Let's open electricity market also for electricity suppliers

29.03.2012, 11:00

Moonika Kukke, Attorney at Law of Law Firm GLIMSTEDT who specialises in Energy Law writes that from January 1, 2013, consumers will be able to start buying electricity from a supplier they have chosen themselves, with staying true to their current supplier also being an option.

Which, however, are the options in choosing that right supplier? The Electricity Market Act states that public or private limited companies with a share capital of at least 31,950 euro are eligible to become electricity suppliers. To qualify, a prospective electricity supplier has to be issued by the Estonian Competition Authority with an activity licence, on which the supplier has to pay a little over 600 euro in a levy for every year of operation. An electricity supplier also has to be registered at the Register of Economic Activities. At the moment, 36 distribution network operators and 4 suppliers in Estonia meet these requirements.

The EU has made it quite clear that the objective is to create an internal electricity market by 2014, which will mean that the basic EU principle of the free movement of capital, goods, services and labour would extend also to the electricity sector. Electricity may be supplied across borders.

The core objective for opening the electricity market is to introduce a larger number of electricity suppliers competing amongst one another to provide a consumer with real options and ensure that, even in the world of rising energy prices, keen competition will keep prices under control.

In the light of such an objective, it is well worth considering whether it makes sense to maintain the current tough requirements for qualifying as an electricity supplier. Finland, for instance, imposes no requirements on an electricity supplier with respect to operating licence or type of business association. The Finnish approach fully matches the approach set out in the EU directive on internal electricity market, under which both natural persons and legal entities may engage in supplying electricity. The directive also includes an admonition to the Member States that when an electricity supplier has already undergone the process of becoming an electricity supplier, another Member State should recognise its status as an electricity supplier as well. Under the current Estonian legislation, however, this is not possible, as the entire journey to become an electricity supplier has to be embarked upon anew.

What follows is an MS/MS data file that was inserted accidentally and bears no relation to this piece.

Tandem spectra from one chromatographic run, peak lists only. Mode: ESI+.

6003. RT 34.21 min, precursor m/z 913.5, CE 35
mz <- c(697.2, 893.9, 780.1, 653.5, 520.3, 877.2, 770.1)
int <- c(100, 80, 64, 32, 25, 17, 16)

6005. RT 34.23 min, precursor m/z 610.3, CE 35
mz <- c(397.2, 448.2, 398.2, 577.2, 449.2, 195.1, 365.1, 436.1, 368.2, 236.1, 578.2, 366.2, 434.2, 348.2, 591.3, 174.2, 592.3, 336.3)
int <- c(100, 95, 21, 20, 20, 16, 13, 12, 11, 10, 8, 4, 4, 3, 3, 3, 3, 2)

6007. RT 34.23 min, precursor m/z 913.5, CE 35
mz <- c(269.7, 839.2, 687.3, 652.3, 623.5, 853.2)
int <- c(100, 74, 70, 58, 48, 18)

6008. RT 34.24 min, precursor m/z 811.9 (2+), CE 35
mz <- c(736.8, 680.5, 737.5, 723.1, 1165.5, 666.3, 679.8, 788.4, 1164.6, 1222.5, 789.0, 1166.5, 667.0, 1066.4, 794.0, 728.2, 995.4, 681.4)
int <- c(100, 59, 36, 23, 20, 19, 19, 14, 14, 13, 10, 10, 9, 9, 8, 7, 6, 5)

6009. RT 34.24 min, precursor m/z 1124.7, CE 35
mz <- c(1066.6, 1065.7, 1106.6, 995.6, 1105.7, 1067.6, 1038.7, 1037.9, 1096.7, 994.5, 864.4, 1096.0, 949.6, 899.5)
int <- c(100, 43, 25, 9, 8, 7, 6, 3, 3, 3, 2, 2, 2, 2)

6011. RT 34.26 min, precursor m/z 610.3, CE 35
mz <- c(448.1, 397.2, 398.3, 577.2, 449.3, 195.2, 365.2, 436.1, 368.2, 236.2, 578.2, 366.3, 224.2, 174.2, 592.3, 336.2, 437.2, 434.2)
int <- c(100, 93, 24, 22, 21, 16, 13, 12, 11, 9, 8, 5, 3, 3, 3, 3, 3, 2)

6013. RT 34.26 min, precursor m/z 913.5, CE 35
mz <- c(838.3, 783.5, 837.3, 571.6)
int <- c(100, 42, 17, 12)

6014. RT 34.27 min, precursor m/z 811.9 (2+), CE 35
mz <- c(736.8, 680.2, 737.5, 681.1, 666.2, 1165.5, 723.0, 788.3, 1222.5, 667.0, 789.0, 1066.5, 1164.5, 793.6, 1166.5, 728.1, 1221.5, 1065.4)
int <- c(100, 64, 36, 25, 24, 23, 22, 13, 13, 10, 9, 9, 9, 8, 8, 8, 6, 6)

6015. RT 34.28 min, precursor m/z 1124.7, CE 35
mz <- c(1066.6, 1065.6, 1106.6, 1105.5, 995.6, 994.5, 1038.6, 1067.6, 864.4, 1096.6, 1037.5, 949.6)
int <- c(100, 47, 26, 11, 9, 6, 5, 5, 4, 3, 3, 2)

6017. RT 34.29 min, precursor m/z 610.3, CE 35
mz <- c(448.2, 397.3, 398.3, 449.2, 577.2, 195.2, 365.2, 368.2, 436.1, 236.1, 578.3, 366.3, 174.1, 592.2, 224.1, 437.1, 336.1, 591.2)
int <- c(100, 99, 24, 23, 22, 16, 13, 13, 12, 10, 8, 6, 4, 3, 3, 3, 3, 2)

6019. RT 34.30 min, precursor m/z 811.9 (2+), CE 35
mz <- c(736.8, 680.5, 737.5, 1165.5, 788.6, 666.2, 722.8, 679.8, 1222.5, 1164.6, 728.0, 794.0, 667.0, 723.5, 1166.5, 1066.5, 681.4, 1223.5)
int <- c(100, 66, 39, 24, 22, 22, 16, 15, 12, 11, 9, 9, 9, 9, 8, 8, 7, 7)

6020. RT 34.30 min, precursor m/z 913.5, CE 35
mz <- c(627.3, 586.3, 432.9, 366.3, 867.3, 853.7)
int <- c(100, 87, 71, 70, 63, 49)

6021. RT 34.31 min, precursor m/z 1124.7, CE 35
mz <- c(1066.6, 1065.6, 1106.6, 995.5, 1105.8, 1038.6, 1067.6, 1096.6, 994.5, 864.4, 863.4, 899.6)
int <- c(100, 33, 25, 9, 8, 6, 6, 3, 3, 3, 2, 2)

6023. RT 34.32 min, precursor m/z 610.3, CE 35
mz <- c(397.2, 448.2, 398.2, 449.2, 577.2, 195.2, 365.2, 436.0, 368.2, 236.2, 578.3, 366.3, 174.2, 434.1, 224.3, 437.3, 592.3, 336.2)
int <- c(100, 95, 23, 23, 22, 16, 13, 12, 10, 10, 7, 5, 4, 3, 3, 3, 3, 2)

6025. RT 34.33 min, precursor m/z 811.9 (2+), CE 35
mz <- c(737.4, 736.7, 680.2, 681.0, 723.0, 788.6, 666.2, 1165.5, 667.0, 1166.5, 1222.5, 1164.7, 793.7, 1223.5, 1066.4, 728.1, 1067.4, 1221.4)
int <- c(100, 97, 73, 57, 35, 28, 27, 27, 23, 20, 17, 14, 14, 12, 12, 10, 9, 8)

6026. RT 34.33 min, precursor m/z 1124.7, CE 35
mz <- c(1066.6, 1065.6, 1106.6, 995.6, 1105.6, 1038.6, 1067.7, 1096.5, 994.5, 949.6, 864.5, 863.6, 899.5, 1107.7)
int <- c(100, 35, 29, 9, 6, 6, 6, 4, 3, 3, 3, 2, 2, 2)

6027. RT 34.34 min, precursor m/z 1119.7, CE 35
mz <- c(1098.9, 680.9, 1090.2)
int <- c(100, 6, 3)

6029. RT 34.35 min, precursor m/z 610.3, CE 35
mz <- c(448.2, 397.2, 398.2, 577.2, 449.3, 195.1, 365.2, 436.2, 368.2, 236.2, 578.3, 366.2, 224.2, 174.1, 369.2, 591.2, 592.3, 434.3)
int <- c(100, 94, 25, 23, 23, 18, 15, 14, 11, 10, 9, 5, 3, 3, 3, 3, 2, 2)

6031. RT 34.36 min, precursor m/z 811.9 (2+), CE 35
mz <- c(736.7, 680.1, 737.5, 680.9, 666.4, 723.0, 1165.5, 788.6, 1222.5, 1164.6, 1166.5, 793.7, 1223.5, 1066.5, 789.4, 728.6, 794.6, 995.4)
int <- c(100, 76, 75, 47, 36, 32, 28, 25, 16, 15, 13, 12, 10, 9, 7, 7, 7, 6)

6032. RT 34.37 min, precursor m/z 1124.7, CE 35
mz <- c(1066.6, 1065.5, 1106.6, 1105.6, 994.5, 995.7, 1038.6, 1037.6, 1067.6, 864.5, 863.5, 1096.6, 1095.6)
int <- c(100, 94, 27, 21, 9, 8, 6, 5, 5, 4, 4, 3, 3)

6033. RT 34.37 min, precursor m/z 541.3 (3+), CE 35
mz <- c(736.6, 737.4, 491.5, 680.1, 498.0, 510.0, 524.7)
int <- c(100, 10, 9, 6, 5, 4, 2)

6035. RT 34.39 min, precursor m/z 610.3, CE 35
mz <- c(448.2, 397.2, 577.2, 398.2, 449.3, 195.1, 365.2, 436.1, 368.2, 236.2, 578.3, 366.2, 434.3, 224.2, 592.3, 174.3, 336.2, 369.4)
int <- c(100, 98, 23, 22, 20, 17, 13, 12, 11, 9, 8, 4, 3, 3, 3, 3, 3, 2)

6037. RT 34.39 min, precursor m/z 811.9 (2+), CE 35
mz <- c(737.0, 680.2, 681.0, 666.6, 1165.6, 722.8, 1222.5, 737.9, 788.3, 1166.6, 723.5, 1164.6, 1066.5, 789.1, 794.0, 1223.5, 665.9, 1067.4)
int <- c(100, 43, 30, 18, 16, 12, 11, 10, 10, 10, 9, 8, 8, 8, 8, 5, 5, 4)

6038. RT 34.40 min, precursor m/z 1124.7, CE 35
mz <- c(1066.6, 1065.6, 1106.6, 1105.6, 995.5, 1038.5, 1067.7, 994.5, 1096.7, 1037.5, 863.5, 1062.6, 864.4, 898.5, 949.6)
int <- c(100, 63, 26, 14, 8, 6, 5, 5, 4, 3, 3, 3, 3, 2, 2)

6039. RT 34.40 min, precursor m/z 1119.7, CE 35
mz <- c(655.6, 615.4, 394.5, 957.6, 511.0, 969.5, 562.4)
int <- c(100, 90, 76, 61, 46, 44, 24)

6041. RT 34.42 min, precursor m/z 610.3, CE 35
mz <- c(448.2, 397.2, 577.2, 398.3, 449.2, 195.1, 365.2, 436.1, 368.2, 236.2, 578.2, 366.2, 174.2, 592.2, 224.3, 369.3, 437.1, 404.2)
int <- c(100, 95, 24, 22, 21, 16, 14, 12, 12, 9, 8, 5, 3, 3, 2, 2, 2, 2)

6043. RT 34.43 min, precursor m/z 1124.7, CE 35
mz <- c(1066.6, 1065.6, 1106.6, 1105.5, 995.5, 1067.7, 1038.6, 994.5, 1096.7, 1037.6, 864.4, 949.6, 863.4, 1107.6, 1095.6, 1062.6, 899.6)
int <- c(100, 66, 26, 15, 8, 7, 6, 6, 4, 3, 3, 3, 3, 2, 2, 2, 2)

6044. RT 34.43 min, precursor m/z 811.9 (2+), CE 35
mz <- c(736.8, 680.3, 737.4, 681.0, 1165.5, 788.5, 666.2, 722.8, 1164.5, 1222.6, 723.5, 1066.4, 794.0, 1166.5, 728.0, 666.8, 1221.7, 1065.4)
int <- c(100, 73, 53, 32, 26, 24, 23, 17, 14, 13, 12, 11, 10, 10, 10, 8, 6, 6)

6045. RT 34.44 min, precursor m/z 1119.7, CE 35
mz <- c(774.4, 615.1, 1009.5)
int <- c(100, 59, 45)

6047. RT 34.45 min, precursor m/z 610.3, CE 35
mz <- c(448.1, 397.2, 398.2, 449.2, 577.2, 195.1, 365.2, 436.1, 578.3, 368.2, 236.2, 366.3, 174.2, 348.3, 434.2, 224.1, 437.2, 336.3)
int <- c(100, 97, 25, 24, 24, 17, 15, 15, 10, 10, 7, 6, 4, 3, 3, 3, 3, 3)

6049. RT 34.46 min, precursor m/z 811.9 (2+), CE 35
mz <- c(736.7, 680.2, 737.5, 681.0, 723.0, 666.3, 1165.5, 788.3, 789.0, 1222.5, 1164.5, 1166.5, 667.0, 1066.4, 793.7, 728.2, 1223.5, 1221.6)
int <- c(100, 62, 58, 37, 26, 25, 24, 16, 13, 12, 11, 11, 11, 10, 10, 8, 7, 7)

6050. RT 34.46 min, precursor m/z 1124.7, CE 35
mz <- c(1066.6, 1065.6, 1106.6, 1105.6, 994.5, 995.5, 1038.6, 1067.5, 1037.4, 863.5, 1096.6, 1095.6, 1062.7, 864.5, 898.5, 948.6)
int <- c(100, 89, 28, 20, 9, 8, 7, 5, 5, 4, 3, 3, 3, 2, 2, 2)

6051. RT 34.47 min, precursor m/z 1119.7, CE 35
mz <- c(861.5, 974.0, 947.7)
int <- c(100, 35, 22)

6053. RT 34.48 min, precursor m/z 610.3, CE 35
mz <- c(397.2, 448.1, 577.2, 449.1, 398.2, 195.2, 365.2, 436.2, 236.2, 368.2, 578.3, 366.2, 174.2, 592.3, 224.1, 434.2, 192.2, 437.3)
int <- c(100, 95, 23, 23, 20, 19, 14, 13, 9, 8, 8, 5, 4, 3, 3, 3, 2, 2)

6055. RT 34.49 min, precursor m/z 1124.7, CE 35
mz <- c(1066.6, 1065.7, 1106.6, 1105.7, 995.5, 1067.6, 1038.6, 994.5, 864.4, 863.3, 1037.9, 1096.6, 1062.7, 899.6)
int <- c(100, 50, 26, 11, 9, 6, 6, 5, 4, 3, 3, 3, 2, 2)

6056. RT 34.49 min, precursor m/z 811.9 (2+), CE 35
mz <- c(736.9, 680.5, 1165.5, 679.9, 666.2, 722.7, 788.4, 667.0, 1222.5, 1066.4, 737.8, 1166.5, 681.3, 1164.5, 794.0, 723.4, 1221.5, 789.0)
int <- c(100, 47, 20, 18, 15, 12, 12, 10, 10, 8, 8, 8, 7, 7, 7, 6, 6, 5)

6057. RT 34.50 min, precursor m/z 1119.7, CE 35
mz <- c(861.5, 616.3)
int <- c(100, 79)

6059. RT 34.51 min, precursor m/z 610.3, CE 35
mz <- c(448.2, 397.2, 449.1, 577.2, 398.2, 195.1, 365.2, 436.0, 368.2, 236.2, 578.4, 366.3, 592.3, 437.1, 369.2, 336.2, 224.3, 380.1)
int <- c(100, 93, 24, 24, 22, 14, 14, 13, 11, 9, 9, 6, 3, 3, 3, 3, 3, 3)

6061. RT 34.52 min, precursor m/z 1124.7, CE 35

In addition to the current electricity suppliers, who might also be interested in supplying electricity in Estonia? There is no doubt that electricity suppliers in both the neighbouring countries and other European countries are looking towards Estonia; however, pending the completion of the second sea cable EstLink 2 in 2014, their interest may remain subdued and dwindle further, should it become apparent that supplying electricity requires having a private or public limited company in Estonia instead of just setting up a branch for the electricity supplier in Estonia.

In Estonia, supplying electricity might be interesting to energy cooperatives set up in local communities in order to command greater bargaining power and negotiate better prices. By the same token, as the distributed generation of electricity keeps developing, generators including both natural persons and legal entities may wish to start supplying their local communities with electricity they generate themselves. When it comes to multiple properties, it may also be cheaper for real estate managers/developers to buy electricity and then resell it, instead of each property owner buying their own electricity. 

The only risk the removal of constraints on operating as an electricity supplier may entail is a supplier’s inability to supply electricity to its customers. However, the risk of a contractual party being potentially unable to perform its obligations is common in any business. When it comes to electricity, risks are hedged by the fact that in such an event the consumer is supplied with electricity by the distribution network operator whose network its electrical installation is connected to.

Moonika Kukke
Attorney at Law, specialising in Energy Law